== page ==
An abandoned little girl raised by elderly guardians during the Victorian era on Prince Edward Island, Canada. It sounds like the premise for a book, and it was, but it was also the early life of author Lucy Maud Montgomery.
Lucy Maud (without and E) Montgomery was born on November 30, 1874 to Hugh John and Clara Macneill Mongomery. Her early life wasn’t the stuff of dreamy imagination, but it sure set the stage for one to develop. As usual we cover a lot more detail in the podcast, the whos, whys and the whats of her story.
When Maud was an infant her mother died, her father moved to find work, and she was left to be raised by her maternal grandparents as part of a large extended family. When Maud was about nine she read the Bad Boy books, stories of a little boy written as journals (read the one Beckett talked about one here). She liked the idea so much she began her own journals and copied the style of of storytelling right down to the language (which wasn’t like her own.) She eventually destroyed those, but journaling became part of her life from then on, and her scrapbooks? Life souvenir goals, right?
At 16 her bright mind took her to college to earn her teaching certificate, but what she really wanted to do was write.Teaching college led to teaching as a day job while following her dream to be able to support herself as as freelance writer on the side (hmmm, that sounds familiar.) When her grandfather died, Maud moved in to care for her grandmother. It was during this 13-year period that Maud achieved her dream with a novel of a little, red-headed orphan girl adopted by an older brother and sister (who had sent for a boy, not a girl). Anne of Green Gables was an instant hit for a long working writer.
Marriage to a minister took Maud away from her beloved Prince Edward Island, but even raising a family, being a ministers wife, her war efforts during WWI, caring for her husband during episodes of his mental illness, her own battle with depression and two boys who created a bit of college age drama didn’t slow down her writing. The eight book Anne series was her biggest hit and was translated around the world, and Anne began to make silver screen appearances. (Oooh-the story behind that first one is a doozie! We tell it during the show.)
Want to see the 1934 version (Maud liked this one better than the first)?
When Maud died on April 24, 1942 at the age of 67, she left behind a legacy in her 10 volume journal collection, 20 novels, 530 short stories, 500 poems and a little girl with red hair who won the hearts of not only her adoptive family but the entire world.
Beginning next week we will be starting a series recap based on Anne with an E which drops on NETFLIX May 12, 2017. We’ll cover that story and post once a week, one History Chicks recap show per Anne episode. We are so excited about it! We’ll cover the story as it unfolds, compare and contrast it to the book and (sorry) the 1985 (still a classic, always beloved) miniseries starring Megan Follows as well as other incarnations of Anne. We’ll dot in historical information from Anne’s time, point out real-life appearances from Lucy Maud Montgomery’s life and (probably) drink a lot of raspberry cordial but (probably not) wear puffy sleeves.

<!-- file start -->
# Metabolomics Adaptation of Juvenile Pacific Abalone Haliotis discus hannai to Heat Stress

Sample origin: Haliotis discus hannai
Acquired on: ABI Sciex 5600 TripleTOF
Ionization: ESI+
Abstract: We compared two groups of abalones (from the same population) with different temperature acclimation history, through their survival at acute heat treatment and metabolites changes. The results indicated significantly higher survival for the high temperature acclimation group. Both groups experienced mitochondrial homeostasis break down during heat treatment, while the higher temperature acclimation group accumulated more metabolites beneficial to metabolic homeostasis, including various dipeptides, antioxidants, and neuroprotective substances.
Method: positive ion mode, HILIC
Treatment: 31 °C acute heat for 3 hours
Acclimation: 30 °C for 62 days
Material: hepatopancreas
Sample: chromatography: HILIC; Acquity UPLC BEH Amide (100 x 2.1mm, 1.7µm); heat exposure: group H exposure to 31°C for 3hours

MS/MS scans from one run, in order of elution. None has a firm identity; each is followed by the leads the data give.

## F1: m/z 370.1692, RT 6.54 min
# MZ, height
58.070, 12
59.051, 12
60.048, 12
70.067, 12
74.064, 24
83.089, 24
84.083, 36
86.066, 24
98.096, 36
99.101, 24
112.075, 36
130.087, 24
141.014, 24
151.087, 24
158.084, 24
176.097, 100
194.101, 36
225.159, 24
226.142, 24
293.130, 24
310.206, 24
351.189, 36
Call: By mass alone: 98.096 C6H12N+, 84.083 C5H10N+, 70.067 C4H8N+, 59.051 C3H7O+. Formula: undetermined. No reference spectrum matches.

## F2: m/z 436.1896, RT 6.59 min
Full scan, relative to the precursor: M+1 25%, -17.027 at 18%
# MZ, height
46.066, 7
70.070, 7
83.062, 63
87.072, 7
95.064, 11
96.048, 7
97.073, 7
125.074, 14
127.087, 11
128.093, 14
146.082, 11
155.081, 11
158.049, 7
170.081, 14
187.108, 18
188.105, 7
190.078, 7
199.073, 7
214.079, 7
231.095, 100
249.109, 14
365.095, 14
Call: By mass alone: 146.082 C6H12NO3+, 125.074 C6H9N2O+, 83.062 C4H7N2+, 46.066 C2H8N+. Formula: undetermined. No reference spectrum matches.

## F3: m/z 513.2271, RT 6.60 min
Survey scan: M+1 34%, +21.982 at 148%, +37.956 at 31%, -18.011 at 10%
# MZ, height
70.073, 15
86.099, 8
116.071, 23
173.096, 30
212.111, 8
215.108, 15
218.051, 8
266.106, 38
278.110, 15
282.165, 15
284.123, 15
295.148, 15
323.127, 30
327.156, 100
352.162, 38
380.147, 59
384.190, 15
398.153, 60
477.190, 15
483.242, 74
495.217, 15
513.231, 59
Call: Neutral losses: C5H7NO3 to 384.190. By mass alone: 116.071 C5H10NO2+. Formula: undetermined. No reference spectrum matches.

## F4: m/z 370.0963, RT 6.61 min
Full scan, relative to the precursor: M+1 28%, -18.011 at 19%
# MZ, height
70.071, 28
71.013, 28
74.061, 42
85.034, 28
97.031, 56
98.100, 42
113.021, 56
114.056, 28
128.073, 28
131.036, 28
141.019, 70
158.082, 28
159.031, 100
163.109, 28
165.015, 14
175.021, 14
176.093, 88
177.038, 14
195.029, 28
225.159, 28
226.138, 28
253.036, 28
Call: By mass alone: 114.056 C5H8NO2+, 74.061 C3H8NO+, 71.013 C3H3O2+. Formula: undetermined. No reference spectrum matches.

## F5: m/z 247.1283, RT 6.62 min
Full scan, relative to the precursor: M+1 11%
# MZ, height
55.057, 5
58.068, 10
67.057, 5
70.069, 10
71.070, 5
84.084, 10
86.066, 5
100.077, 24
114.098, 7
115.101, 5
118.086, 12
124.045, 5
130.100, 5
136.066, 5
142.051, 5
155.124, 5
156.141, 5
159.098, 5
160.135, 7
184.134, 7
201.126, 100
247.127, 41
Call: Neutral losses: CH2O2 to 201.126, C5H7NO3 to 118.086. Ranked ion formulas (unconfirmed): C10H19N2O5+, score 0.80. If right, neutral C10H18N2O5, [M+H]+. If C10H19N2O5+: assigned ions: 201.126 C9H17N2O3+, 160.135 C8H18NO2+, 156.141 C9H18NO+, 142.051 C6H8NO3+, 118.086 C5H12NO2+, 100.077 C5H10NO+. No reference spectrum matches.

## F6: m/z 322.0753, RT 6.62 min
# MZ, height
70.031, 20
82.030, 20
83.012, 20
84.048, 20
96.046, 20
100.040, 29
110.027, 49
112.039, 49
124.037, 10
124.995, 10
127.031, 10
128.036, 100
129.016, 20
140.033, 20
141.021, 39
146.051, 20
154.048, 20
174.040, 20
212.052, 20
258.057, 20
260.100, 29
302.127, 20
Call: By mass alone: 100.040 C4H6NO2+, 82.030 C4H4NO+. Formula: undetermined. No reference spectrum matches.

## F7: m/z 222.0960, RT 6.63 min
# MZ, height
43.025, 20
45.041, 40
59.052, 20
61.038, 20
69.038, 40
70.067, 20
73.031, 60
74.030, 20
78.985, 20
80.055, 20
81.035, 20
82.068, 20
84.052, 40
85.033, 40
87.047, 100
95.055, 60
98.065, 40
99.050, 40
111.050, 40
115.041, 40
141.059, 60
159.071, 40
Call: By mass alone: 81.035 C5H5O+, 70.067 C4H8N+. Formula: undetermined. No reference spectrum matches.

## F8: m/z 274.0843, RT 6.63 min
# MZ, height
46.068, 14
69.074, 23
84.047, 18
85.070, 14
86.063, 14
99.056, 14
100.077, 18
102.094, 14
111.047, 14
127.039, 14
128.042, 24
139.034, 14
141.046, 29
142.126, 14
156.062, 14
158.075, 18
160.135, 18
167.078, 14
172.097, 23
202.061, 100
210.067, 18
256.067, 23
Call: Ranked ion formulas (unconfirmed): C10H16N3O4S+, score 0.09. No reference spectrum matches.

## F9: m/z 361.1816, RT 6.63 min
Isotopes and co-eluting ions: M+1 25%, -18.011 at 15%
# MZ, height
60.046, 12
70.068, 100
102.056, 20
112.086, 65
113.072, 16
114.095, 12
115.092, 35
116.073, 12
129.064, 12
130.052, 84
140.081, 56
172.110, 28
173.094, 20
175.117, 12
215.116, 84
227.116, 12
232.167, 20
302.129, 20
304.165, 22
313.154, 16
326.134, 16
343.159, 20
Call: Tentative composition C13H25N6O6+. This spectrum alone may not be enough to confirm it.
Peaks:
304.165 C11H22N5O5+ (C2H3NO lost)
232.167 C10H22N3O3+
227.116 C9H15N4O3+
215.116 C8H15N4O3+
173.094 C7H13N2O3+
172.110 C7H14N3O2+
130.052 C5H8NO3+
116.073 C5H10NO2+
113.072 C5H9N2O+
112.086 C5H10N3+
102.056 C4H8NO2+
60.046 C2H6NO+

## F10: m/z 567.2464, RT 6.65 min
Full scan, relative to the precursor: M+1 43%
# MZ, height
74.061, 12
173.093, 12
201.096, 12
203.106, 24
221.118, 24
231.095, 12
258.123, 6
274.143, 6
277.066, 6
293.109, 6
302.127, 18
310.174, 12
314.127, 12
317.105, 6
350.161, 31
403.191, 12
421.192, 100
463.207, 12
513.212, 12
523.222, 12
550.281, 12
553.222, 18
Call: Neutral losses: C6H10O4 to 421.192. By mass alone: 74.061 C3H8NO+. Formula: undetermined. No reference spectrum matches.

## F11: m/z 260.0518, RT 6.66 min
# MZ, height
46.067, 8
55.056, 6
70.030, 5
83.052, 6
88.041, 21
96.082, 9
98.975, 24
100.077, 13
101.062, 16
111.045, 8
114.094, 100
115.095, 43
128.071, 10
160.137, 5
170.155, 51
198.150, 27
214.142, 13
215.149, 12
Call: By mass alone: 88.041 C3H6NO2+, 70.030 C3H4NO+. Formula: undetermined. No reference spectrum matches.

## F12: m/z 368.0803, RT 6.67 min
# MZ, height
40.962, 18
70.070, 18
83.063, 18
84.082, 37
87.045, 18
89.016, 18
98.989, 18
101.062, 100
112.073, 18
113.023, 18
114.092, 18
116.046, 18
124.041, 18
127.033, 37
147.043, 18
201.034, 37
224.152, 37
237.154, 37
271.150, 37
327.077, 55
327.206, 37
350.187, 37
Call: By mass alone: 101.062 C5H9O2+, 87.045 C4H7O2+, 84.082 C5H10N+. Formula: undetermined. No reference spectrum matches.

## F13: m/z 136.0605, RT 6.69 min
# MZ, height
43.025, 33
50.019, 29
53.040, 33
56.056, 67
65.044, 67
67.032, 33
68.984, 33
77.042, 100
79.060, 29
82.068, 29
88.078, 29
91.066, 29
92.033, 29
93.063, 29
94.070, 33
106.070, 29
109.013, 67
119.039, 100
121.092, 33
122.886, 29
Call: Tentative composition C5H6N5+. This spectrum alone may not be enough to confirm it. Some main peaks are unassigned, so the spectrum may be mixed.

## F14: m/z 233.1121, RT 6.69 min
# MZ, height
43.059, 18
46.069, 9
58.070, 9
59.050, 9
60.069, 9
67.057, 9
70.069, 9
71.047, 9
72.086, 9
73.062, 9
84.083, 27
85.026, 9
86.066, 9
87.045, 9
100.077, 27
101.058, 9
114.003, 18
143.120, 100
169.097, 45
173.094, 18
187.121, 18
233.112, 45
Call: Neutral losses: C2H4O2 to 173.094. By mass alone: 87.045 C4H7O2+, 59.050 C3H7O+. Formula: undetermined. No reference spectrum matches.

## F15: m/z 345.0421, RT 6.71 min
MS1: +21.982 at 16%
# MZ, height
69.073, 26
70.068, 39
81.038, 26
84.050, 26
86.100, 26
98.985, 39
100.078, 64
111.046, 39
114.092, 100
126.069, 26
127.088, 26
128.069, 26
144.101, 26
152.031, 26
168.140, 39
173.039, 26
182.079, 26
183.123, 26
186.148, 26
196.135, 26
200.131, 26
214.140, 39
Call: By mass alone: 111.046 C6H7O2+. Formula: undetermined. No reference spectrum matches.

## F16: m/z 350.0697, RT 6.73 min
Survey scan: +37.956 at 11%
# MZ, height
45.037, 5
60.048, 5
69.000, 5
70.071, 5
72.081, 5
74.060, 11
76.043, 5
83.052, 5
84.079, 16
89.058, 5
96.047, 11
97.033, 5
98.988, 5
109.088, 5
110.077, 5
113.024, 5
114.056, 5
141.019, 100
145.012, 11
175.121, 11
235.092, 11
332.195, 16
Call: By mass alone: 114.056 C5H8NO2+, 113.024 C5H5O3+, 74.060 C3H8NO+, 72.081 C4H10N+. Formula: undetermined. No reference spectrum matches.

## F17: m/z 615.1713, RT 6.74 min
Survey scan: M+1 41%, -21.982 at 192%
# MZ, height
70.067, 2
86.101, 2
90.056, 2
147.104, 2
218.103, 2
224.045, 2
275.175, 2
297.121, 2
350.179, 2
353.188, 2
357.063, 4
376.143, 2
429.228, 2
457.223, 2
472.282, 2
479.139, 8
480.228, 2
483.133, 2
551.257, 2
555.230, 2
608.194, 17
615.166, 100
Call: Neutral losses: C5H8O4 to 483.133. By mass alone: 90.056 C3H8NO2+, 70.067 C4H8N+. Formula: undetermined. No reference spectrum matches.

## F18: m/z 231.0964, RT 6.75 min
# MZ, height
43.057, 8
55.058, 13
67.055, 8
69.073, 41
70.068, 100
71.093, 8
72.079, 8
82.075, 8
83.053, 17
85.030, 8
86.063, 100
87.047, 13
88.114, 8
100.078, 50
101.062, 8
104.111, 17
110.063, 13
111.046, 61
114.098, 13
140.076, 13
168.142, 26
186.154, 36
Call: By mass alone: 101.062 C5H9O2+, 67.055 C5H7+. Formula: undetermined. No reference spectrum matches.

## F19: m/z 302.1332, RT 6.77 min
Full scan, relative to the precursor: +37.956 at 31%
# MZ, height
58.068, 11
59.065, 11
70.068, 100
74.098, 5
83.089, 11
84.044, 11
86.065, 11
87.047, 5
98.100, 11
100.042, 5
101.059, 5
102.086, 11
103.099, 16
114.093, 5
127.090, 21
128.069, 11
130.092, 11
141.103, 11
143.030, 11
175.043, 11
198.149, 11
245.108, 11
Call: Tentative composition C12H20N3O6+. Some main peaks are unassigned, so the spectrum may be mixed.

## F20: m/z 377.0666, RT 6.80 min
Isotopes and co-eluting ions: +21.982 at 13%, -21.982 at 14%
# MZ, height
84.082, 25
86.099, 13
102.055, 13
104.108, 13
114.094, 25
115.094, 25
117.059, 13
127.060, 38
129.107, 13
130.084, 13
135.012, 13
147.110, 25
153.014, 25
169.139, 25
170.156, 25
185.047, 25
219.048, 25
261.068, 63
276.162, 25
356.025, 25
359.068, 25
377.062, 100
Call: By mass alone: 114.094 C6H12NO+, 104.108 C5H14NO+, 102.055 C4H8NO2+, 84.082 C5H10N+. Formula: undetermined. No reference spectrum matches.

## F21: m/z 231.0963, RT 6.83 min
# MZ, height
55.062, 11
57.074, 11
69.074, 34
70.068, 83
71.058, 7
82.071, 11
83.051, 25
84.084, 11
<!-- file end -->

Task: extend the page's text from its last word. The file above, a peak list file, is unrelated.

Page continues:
Our series will appear in your podcast feed entitled “Anne with an E Recap” (clever, right?) starting May 12 and will run for 7 or 8 episodes.
TIME TRAVEL WITH THE HISTORY CHICKS
BOOKS (and Other Reading)!
You want to read some of her work so here is a complete list of all of it compiled by the L.M. Montgomery Institute at the University of Prince Edward Island.
Maud’s own words about her path to becoming a writer, The Alpine Path, the Story of My Career; if you feel like reading some of her poetry you can find a huge chunk of it on PoemHunter (which is a pretty cool site to know if you like poetry), and here is a piece she wrote at Dalhousie College: A Girl’s Place at Dalhousie College, 1896.
Now would be a perfect time to visit Prince Edward Island! We would go if we could, but if you do here is a list of places to visit and information for your perfect Maud and Anne pilgrimage! (Please take photos, post them on Instagram with #historychicksfieldtrip so the rest of us can live vicariously!)
Travel PEI seems to be the motherlode of information!
Don’t forget to book tickets to see Anne and Gilbert: The Musical. Here is the original cast album for yours (and our) entertainment:
In Japan? Anne is big there…stop by Canadian World to walk through Avonlea…in Japan…complete with a replica Green Gables and Victorian row houses. It had been a commercial park but the town of Hokkaido took it over and now it’s a public park that celebrates “Red Haired Anne”.
1985 (through the early 2000s) classic version is deeply lodged in the heart and memory of millions of Anne fans–as it should be. If you aren’t one of them, you should find a copy and watch it. It’s delightful. For the rest of you, here is Megan Follows audition tape because…oh my gosh! It’s Megan Follows flipping AUDITION TAPE!
Here’s a MentalFloss article about that version, 25 Spirited Facts!
AROUND THE WEB!
Lucy Maud Montgomery’s Long Road to Fame is a short documentary that you might enjoy.
Lucy Montgomery Institute is a goldmine of Lucy intel!